Gangster flicks and martial arts are like two peas in a pod, and operating at the upper tier of both is Wong Ching-po’s “Once Upon A Time in Shanghai”. A remake of the 1972 Shaw Brothers’ film “The Boxer from Shantung”, the film plays in the same sandbox as its predecessor in positioning itself as a Chinese “Scarface”, while remolding its protagonist into much more of a straight arrow.
Under the action direction of the consummate action legend Yuen Woo-ping, “Once Upon a Time in Shanghai” also hits its viewer right between the eyes with superb fight sequences and absolutely fantastic performances by its two leading men!
Philip Ng tackles the role of Ma Yongzhen, a laborer searching for greener pastures in Shanghai, and possibly finding them when he runs into local gangster Long Qi, played by Andy On.
Sammo Hung also appears in the role of Master Tie, who becomes a close ally and mentor of Ma’s in Shanghai, while Lu Yong plays local police Inspector Wong, and Mao Xiangjun steps into the role of Niu Sanguang, an old acquaintance of Ma’s from his hometown who shows him the ropes in his new home.
Michelle Hu appears as Tie’s daughter and Ma’s love interest, Tie Ju, while Yuen Cheung-yan assumes the role of Long Qi’s rival gangster, Laughing Buddha, and Zhao Yi rounds out the cast in the role of Japanese assassin, Hashimoto Hiroichi.
Shanghai in the 1930’s is the land of opportunity for anyone in China eager to make a fortune, something that Ma Yongzhen insists upon achieving honestly.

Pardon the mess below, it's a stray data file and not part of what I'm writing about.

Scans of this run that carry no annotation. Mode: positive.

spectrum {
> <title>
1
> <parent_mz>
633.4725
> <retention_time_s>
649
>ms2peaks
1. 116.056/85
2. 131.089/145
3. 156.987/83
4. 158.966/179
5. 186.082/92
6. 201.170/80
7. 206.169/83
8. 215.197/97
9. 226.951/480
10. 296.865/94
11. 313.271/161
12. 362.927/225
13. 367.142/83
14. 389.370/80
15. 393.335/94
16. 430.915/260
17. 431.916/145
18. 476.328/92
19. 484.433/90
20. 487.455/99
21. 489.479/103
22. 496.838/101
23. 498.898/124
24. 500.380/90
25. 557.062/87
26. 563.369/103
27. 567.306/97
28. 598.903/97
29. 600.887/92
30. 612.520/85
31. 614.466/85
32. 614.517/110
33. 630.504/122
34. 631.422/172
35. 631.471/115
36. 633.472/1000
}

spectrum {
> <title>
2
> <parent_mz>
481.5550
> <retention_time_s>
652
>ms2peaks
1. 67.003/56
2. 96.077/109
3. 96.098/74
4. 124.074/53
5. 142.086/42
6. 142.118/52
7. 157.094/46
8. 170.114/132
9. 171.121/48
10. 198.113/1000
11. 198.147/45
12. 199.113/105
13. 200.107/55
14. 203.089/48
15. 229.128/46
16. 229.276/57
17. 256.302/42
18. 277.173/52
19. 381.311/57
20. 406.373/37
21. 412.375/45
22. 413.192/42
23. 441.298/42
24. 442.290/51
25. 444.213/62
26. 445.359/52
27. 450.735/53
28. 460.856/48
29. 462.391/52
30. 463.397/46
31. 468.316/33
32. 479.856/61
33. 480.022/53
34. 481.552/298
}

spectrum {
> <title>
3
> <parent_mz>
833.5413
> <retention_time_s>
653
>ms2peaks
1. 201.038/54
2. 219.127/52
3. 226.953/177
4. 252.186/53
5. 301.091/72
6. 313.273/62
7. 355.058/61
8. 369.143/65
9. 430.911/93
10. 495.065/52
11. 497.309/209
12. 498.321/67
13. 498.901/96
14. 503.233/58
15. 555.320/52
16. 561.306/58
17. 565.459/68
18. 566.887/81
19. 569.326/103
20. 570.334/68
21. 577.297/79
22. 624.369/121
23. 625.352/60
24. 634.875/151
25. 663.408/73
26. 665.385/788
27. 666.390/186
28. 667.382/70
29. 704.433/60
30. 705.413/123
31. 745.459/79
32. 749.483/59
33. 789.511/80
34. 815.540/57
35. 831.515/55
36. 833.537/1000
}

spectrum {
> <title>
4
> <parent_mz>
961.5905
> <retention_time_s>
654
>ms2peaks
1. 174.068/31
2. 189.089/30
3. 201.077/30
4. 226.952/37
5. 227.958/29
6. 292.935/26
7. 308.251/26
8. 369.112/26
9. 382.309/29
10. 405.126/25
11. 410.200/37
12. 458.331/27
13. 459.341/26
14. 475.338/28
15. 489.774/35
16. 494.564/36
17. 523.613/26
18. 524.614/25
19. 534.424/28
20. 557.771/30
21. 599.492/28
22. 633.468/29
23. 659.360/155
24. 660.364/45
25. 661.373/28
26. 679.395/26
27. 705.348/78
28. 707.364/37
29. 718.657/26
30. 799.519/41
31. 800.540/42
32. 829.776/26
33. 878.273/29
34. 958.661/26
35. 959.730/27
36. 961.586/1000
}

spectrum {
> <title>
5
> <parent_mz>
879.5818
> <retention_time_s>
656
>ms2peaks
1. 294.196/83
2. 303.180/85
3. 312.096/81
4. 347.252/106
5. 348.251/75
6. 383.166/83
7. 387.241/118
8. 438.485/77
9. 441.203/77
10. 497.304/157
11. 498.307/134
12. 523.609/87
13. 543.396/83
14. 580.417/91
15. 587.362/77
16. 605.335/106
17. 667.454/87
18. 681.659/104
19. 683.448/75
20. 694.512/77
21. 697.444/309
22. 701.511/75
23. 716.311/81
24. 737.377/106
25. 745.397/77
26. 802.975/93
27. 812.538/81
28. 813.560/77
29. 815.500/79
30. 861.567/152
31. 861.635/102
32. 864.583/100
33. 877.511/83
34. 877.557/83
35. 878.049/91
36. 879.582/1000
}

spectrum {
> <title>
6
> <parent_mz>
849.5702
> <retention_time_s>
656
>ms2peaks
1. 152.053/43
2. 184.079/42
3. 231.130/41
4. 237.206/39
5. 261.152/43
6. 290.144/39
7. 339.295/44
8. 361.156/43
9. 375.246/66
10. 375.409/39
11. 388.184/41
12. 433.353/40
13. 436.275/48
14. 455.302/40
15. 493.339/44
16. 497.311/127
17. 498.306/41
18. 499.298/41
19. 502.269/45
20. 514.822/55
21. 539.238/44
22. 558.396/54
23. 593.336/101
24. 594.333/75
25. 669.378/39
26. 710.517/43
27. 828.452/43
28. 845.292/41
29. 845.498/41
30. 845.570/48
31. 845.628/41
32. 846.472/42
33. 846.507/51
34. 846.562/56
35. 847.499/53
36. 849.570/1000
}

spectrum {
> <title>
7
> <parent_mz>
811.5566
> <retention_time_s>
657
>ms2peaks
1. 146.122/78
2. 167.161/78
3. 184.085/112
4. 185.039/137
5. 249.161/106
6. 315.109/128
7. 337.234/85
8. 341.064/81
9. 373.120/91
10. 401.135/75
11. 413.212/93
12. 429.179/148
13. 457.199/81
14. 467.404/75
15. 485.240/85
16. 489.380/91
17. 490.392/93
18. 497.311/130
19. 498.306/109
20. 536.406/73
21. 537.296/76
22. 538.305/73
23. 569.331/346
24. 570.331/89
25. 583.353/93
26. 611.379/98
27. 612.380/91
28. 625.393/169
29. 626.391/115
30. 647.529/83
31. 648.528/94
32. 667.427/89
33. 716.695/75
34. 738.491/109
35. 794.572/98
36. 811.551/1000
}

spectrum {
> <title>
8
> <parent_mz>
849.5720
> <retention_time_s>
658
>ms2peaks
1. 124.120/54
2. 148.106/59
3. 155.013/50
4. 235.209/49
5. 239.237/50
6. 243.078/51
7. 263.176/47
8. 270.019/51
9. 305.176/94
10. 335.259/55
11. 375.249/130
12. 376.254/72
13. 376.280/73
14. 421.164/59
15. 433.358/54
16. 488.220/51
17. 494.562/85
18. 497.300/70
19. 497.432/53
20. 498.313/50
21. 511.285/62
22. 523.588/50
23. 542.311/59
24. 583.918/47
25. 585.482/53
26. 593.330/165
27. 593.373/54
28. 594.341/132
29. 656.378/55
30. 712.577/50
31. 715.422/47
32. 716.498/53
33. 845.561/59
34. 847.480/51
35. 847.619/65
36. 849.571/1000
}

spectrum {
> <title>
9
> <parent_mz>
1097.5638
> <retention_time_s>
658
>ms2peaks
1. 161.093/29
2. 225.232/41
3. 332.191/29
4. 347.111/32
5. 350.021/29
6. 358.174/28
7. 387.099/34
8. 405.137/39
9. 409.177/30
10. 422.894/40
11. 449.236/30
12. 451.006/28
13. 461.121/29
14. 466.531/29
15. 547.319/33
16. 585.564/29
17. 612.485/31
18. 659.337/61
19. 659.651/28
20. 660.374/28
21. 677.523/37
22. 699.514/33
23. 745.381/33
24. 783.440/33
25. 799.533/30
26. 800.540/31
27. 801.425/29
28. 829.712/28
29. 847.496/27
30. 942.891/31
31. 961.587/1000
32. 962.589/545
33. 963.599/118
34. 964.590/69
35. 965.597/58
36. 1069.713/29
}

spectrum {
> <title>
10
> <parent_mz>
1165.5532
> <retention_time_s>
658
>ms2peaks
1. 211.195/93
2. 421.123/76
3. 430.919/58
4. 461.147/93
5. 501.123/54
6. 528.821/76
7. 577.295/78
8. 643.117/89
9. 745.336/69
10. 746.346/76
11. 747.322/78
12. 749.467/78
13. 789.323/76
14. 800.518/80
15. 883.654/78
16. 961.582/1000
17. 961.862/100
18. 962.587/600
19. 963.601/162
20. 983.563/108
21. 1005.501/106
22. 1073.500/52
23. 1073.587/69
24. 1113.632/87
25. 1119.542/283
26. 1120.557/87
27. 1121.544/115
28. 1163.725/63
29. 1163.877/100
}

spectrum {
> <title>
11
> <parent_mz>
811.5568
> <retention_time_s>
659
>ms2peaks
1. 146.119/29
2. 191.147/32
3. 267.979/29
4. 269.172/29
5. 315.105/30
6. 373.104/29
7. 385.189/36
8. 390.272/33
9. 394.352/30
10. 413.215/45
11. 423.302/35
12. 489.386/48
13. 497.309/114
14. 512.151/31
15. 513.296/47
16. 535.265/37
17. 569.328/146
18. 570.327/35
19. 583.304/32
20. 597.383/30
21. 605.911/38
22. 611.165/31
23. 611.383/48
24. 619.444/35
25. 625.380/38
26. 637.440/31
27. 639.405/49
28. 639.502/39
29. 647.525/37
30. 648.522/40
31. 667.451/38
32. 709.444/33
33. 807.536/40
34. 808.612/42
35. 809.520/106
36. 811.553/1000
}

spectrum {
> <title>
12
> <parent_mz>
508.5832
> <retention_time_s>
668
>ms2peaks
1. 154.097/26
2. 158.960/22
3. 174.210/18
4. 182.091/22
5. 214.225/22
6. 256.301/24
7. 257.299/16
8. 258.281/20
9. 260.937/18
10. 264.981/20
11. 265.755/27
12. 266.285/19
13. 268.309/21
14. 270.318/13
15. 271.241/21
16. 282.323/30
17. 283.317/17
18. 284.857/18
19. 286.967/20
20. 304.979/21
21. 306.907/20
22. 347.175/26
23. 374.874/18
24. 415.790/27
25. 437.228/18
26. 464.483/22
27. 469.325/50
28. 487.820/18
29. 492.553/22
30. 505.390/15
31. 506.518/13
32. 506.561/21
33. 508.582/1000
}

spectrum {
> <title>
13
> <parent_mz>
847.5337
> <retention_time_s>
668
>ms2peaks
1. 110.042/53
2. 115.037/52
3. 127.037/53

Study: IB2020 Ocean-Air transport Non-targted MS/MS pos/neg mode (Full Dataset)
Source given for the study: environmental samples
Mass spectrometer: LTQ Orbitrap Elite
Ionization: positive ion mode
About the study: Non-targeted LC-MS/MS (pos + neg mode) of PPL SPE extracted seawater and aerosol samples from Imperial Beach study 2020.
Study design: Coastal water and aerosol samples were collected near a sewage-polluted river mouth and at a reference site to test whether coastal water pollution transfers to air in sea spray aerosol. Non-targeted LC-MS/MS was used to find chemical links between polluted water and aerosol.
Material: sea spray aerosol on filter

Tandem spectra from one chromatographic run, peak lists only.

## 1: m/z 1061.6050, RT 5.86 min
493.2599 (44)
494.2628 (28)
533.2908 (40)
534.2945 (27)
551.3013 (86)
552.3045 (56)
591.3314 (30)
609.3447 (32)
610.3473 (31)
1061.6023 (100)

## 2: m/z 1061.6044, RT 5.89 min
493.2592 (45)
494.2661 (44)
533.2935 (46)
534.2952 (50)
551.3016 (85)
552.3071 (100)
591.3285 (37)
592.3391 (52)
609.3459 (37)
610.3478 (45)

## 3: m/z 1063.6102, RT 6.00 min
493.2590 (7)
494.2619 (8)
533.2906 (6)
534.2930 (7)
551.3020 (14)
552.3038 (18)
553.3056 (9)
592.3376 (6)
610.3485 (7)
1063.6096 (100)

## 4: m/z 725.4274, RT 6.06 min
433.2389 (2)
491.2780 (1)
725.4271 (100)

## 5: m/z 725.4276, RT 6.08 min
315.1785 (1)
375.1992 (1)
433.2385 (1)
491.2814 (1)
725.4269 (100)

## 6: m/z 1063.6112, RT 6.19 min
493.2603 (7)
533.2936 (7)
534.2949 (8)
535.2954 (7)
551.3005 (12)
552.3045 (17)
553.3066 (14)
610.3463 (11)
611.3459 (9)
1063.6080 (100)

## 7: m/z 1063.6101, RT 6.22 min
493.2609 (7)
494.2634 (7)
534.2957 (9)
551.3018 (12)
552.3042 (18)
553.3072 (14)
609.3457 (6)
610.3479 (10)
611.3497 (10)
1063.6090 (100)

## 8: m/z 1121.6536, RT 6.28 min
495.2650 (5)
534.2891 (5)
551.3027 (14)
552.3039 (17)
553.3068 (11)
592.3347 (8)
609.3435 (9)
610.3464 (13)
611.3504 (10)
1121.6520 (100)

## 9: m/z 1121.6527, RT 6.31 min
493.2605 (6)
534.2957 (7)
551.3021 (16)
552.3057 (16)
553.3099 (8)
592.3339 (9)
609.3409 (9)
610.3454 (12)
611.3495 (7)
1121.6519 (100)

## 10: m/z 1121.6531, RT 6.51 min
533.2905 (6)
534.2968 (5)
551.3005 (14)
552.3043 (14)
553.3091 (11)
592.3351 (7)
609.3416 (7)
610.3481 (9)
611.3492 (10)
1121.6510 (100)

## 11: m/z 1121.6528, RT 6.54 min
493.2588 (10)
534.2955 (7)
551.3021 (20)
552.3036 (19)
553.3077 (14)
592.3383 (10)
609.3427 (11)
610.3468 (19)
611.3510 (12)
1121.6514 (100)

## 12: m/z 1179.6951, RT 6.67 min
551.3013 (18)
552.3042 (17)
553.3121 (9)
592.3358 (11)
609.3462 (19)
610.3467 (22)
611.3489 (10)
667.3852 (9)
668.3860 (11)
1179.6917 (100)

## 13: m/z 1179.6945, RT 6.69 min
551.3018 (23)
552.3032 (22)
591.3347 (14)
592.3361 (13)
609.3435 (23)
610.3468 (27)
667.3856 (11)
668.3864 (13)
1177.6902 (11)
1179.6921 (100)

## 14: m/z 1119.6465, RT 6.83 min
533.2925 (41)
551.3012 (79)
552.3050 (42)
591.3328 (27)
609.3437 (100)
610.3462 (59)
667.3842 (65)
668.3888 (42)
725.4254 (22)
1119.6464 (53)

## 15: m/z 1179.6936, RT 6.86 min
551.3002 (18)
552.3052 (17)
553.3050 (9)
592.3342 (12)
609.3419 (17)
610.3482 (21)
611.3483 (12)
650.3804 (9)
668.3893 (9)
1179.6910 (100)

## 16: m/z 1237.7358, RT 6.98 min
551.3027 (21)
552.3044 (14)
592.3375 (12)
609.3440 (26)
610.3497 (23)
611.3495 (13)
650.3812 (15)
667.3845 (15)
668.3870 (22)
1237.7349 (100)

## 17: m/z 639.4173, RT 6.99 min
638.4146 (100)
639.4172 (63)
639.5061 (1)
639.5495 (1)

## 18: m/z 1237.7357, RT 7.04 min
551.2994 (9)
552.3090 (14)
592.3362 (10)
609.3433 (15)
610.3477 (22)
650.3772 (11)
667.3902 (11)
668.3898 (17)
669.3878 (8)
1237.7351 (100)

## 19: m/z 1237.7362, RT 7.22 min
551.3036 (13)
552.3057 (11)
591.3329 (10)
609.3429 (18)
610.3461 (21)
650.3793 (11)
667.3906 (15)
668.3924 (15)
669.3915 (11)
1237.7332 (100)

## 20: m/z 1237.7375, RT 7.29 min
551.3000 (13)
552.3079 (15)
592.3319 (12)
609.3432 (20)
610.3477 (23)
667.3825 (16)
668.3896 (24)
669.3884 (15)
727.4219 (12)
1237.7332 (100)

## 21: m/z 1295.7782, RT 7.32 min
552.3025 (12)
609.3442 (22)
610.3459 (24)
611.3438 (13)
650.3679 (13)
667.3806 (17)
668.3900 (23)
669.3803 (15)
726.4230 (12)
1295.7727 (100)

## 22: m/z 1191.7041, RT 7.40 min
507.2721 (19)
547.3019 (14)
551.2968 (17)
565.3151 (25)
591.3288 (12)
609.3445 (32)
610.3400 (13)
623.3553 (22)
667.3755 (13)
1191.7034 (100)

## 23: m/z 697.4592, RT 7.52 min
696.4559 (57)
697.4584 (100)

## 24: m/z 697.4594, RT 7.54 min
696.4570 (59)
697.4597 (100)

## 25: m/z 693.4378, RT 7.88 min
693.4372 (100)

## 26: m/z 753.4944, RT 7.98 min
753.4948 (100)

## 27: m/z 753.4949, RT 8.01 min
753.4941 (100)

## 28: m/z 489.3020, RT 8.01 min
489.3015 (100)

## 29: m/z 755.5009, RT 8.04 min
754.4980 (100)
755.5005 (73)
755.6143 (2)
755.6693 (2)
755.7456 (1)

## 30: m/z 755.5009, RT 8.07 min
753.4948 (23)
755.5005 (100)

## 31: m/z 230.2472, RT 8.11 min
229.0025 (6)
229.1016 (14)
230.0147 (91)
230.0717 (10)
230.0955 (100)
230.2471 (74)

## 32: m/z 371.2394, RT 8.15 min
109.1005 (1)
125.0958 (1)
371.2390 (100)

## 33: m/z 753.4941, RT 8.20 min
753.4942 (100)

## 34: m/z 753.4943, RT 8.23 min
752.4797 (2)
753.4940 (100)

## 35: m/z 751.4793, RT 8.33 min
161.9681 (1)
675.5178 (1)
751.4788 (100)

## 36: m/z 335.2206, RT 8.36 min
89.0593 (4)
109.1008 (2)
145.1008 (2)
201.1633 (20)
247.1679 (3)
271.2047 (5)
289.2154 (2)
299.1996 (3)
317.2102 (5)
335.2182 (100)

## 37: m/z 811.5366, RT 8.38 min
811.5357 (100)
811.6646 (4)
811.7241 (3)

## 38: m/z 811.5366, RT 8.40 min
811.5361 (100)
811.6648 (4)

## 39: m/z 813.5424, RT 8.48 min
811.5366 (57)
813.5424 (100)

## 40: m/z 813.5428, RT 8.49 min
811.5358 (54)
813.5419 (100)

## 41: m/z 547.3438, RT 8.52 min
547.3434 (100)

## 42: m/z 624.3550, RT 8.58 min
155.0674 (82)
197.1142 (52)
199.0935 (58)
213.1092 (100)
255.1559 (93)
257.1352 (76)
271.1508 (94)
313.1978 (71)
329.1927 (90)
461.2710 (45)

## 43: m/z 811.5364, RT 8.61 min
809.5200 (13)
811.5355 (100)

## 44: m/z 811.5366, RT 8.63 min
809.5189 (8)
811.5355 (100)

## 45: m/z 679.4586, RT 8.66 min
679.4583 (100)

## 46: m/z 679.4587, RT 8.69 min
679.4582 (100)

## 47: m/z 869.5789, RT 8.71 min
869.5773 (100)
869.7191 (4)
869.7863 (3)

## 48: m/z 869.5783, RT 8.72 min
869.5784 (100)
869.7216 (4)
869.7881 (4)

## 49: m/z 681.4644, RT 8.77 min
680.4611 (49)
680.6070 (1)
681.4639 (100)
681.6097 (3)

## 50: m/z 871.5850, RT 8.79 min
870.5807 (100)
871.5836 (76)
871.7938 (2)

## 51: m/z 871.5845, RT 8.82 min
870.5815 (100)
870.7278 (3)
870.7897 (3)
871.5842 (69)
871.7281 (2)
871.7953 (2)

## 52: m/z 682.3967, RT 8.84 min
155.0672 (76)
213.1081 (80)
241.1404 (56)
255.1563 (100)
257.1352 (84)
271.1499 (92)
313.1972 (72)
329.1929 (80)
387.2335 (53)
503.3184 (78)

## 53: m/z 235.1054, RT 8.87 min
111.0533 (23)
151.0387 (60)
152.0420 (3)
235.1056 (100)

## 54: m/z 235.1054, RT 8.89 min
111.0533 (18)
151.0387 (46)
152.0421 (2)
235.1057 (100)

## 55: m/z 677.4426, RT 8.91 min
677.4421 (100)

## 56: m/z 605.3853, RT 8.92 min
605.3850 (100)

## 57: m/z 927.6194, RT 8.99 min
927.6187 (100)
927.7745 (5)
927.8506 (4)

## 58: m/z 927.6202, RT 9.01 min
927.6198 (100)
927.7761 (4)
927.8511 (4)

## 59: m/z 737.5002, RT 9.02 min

Arriving in Shanghai, Ma begins working as a laborer at the Shanghai pier, and as he climbs higher up the city’s economic ladder, he remains cognizant of pulling the new friends he’s made and Shanghai locals who have taken him in, up with him.
Ma soon finds a new ally in the form of Long Qi, a local nightclub owner who also happens to be one of the leaders of Shanghai’s notorious Axe gang, and despite Ma keeping out of Long Qi’s criminal activities, the two become good friends.
However, with a hit being put out on Long Qi’s head by rival gangsters and an undercover Japanese spy, Ma soon finds himself pulled into the escalating gang war on the streets of Shanghai.
With its period setting, gangster theme, and desaturated color scheme that renders it nearly a black-and-white movie, “Once Upon a Time in Shanghai” is an unabashed love letter to all things Shaw Brothers (the same can certainly be said for the first proof-of-concept trailer, which is easily among the best trailers I’ve ever seen for a martial arts film). What’s a little more surprising is how much of a clear Bruce Lee influence there is on the film.